Cyberstalking nightmare: 5 questions answered about Jillian Sticka

A former WHIO-TV employee who was taunted and harassed relentlessly online for six years, said the fallout has left him "a shell of who I once was."

The former employee wanted to remain anonymous because he has left the Miami Valley to start a new life, but he spoke out at the sentencing of his cyberstalker last week in a Greene County courtroom. In his victim impact statement, he told the court that Jillian Sticka is a predator, who also ensnared his friends and "spends all of her time trying to destroy people's lives."

Sticka was sentenced to six months in jail after pleading guilty to three counts of menacing by stalking involving a total of three victims.

"These three individuals absolutely are the definition of innocent victims," Greene County Common Pleas Judge Stephen Wolaver told Sticka. "It's clear to me that your behavior is incredibly abhorrent."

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WHIO-TV anchor-reporter Gabrielle Enright, said she did not know Sticka when she became the second victim. She believes she was targeted "because I was friends with my coworker, and my coworker was being harassed and she (Sticka) went after me." Enright said Sticka attacked her appearance, job performance and marriage and "she used one of the worst moments of my life to harass me."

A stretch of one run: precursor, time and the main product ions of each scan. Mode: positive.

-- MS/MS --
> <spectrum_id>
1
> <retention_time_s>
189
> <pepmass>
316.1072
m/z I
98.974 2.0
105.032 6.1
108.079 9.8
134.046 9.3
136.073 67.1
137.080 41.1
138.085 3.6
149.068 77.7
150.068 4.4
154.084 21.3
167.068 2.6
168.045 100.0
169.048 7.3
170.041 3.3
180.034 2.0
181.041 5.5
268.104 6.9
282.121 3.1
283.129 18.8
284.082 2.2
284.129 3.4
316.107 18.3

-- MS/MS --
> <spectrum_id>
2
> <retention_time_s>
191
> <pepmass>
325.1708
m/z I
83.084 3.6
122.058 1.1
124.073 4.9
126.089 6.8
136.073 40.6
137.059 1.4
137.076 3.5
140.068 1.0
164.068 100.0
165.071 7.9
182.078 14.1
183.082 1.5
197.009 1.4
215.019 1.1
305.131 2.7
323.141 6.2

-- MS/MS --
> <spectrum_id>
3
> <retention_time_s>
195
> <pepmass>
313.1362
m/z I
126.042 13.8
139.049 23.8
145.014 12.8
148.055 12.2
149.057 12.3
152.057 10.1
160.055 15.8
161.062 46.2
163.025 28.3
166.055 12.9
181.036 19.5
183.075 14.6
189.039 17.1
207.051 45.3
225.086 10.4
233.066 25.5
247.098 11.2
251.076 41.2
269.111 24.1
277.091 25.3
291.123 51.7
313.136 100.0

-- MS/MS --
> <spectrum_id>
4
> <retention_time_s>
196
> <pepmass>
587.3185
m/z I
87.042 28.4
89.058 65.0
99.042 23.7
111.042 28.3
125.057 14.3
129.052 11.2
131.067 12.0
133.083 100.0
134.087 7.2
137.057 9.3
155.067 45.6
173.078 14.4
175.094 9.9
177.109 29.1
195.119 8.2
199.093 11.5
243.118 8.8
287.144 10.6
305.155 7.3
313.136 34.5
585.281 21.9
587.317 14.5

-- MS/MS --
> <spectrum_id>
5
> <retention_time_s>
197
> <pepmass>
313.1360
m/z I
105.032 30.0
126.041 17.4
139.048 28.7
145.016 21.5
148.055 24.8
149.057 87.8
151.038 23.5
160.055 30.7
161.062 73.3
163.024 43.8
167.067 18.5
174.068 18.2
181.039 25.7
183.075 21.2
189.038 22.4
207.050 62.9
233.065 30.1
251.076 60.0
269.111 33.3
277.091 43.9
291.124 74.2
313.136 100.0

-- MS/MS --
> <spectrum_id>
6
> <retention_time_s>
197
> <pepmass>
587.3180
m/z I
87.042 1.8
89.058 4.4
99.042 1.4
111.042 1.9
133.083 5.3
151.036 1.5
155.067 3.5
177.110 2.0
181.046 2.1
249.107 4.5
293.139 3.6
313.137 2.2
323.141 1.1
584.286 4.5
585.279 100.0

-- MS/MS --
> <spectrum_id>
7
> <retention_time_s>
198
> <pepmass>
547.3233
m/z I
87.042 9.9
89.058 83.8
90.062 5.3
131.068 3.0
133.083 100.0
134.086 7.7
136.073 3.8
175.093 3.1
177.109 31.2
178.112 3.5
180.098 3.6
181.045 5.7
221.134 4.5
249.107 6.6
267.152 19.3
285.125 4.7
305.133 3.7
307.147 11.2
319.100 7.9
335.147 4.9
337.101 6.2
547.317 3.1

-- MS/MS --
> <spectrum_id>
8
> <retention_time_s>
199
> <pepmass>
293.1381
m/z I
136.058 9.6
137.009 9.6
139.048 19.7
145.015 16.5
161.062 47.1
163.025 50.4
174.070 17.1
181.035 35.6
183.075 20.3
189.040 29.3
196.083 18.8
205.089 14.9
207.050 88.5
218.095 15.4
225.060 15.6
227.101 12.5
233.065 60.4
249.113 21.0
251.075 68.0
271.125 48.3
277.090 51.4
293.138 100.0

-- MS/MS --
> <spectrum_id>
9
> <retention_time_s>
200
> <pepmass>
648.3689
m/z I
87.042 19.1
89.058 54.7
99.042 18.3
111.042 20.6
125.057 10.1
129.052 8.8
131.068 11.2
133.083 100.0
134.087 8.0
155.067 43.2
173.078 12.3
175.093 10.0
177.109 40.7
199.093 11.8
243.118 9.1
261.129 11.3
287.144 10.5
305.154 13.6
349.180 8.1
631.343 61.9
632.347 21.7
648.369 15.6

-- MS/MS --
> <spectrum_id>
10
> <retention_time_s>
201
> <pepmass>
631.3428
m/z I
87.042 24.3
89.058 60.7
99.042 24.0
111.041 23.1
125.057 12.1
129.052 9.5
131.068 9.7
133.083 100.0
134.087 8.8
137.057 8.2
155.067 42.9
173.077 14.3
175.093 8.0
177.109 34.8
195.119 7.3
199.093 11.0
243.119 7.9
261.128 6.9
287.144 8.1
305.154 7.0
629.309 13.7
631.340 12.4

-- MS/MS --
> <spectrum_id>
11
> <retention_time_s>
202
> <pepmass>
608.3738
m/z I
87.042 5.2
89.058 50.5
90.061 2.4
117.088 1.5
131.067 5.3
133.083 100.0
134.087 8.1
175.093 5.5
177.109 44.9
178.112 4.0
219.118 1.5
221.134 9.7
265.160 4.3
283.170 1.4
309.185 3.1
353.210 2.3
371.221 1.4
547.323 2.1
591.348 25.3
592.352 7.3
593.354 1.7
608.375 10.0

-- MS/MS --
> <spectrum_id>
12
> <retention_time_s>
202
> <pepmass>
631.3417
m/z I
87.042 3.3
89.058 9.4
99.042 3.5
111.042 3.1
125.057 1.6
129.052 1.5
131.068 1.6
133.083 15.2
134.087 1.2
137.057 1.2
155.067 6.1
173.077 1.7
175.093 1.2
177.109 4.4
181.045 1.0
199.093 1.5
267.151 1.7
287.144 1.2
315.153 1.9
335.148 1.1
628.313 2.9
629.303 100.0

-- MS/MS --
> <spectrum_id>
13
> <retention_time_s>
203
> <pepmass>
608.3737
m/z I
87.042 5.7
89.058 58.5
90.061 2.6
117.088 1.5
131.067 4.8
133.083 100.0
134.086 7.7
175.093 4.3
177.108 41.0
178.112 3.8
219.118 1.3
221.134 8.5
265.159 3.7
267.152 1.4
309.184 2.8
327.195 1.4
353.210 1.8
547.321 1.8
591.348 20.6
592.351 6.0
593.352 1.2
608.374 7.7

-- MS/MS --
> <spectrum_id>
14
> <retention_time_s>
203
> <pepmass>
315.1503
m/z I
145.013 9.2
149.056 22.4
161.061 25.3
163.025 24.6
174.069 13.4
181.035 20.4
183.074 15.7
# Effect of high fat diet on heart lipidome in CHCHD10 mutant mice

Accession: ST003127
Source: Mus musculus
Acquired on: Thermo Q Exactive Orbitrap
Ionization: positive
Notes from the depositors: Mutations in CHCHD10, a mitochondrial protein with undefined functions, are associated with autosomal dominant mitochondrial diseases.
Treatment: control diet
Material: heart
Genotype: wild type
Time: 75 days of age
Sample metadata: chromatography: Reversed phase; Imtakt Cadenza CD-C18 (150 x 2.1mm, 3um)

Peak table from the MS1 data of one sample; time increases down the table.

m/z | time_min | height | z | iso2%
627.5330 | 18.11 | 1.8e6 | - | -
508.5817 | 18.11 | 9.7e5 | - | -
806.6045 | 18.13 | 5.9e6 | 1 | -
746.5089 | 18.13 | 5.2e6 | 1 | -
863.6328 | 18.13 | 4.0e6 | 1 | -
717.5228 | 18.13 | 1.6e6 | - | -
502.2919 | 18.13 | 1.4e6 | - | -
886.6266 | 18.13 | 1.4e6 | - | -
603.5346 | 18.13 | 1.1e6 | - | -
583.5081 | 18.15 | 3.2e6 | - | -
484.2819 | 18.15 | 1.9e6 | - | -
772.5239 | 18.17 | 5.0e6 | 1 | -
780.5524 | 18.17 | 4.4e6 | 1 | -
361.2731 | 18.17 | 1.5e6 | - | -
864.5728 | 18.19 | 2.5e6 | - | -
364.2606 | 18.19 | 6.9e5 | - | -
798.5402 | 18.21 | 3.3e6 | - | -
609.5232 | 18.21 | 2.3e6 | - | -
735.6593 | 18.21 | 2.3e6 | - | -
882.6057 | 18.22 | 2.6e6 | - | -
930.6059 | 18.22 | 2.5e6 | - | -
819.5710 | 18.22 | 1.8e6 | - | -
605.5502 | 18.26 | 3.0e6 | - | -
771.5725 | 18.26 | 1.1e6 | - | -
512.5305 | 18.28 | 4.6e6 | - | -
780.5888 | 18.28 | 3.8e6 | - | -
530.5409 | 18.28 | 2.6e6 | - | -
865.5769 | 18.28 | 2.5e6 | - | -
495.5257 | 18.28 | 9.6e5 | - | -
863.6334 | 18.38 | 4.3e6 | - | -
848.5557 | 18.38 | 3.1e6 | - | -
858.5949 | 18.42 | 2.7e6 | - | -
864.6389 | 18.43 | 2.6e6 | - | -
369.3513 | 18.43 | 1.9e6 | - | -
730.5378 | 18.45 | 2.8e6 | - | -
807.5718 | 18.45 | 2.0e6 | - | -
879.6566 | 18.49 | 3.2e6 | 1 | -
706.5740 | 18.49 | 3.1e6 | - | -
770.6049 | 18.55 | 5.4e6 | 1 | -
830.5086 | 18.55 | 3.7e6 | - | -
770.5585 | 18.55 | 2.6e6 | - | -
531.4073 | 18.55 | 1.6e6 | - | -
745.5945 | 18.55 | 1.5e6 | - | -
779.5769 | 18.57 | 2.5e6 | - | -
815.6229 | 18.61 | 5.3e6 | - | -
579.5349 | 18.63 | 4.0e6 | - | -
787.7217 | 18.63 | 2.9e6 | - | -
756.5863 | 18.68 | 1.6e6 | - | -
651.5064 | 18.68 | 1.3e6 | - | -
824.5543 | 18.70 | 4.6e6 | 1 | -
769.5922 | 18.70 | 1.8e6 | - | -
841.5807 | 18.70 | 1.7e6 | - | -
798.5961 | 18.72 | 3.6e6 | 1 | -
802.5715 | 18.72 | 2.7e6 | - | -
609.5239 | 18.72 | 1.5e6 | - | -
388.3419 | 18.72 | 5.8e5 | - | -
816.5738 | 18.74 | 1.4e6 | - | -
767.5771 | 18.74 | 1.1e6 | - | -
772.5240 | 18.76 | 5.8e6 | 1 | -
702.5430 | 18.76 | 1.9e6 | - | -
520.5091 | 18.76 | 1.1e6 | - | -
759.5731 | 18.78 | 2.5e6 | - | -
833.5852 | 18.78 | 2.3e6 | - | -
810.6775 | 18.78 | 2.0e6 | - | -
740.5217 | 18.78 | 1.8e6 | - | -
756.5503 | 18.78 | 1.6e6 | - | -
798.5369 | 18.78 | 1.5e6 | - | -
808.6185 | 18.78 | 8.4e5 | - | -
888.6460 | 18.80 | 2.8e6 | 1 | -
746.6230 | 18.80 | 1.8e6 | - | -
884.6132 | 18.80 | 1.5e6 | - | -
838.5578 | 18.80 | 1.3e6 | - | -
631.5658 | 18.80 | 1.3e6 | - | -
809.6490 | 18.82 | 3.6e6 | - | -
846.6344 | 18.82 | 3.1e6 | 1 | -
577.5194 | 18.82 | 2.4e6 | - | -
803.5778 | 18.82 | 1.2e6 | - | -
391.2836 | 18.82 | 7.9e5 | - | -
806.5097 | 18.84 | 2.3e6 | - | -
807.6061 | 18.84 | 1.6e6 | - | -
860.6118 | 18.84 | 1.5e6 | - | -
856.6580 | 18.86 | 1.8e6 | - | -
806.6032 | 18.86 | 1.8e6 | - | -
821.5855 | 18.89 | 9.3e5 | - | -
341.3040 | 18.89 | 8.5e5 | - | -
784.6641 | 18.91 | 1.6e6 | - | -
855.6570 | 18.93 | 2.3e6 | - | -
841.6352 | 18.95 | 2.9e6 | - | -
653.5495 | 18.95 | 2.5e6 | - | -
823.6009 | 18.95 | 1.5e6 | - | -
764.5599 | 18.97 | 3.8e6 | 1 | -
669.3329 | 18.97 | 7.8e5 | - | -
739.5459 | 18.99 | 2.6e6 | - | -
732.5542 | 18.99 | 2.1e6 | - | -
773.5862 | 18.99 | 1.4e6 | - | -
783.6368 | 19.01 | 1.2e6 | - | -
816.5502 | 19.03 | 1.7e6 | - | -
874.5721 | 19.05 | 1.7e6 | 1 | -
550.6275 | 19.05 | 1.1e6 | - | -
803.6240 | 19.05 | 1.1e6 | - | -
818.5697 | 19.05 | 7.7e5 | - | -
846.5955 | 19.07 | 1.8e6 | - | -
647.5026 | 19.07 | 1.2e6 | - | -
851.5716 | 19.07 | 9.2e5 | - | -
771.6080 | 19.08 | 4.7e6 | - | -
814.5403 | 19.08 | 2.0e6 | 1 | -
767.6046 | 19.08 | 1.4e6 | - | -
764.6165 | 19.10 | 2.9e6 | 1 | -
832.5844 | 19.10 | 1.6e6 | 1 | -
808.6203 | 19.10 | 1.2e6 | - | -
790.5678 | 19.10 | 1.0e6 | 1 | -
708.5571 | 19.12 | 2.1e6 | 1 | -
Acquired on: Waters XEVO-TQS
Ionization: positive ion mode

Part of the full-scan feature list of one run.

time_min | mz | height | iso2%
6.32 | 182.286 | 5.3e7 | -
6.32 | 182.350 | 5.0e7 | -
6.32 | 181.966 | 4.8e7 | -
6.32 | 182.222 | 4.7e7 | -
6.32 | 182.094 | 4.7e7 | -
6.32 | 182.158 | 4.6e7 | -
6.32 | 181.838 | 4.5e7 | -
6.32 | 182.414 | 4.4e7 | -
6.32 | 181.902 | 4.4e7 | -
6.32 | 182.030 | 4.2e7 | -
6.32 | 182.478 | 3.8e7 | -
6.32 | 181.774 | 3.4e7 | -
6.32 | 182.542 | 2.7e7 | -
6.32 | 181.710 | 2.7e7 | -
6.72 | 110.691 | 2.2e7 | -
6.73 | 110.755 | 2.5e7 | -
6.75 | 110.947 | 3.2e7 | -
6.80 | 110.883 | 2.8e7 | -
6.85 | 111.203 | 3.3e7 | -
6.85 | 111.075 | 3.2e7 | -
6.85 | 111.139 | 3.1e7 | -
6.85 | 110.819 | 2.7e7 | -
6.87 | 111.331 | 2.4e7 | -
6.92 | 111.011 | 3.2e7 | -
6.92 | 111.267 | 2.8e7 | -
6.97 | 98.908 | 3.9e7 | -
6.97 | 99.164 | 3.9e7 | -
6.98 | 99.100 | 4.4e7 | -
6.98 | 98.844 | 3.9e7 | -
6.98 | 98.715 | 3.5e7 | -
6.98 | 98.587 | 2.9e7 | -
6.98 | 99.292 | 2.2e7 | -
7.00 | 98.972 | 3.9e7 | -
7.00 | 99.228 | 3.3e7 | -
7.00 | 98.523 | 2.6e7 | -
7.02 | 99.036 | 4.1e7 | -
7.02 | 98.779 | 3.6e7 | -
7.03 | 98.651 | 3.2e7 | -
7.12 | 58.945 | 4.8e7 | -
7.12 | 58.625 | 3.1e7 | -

Enright suffered a miscarriage in 2016 and shared her pain with her social media followers. "I was trying to help myself and help others heal by going public with it," Enright said. In her victim impact statement, Enright said Sticka "claimed I killed my unborn child because I didn't know who the father was. She also tweeted that God hated me and that's why I lost my baby girl."

A mutual friend of both Enright, and the first victim, was also targeted by Sticka. Casey Bretti works as a project manager for a defense contractor that does business with Wright-Patterson Air Force Base. Bretti said Sticka tweeted "vile, disgusting things" about her, "that I had sex with my dog, that I was fat, ugly."

All three victims said Sticka's constant barrage of cruel posts and tweets left them physically, mentally, and emotionally exhausted. Each obtained a civil protection order against Sticka, who was twice found in contempt of violating the first victim's CPO. He said that "only made her more resolute in her quest to destroy my life and those around me."


Jillian Sticka is a 39 year old Xenia resident and a married mother of two children. Her Facebook profile said she is a certified notary public who studied business marketing at Clark State Community College.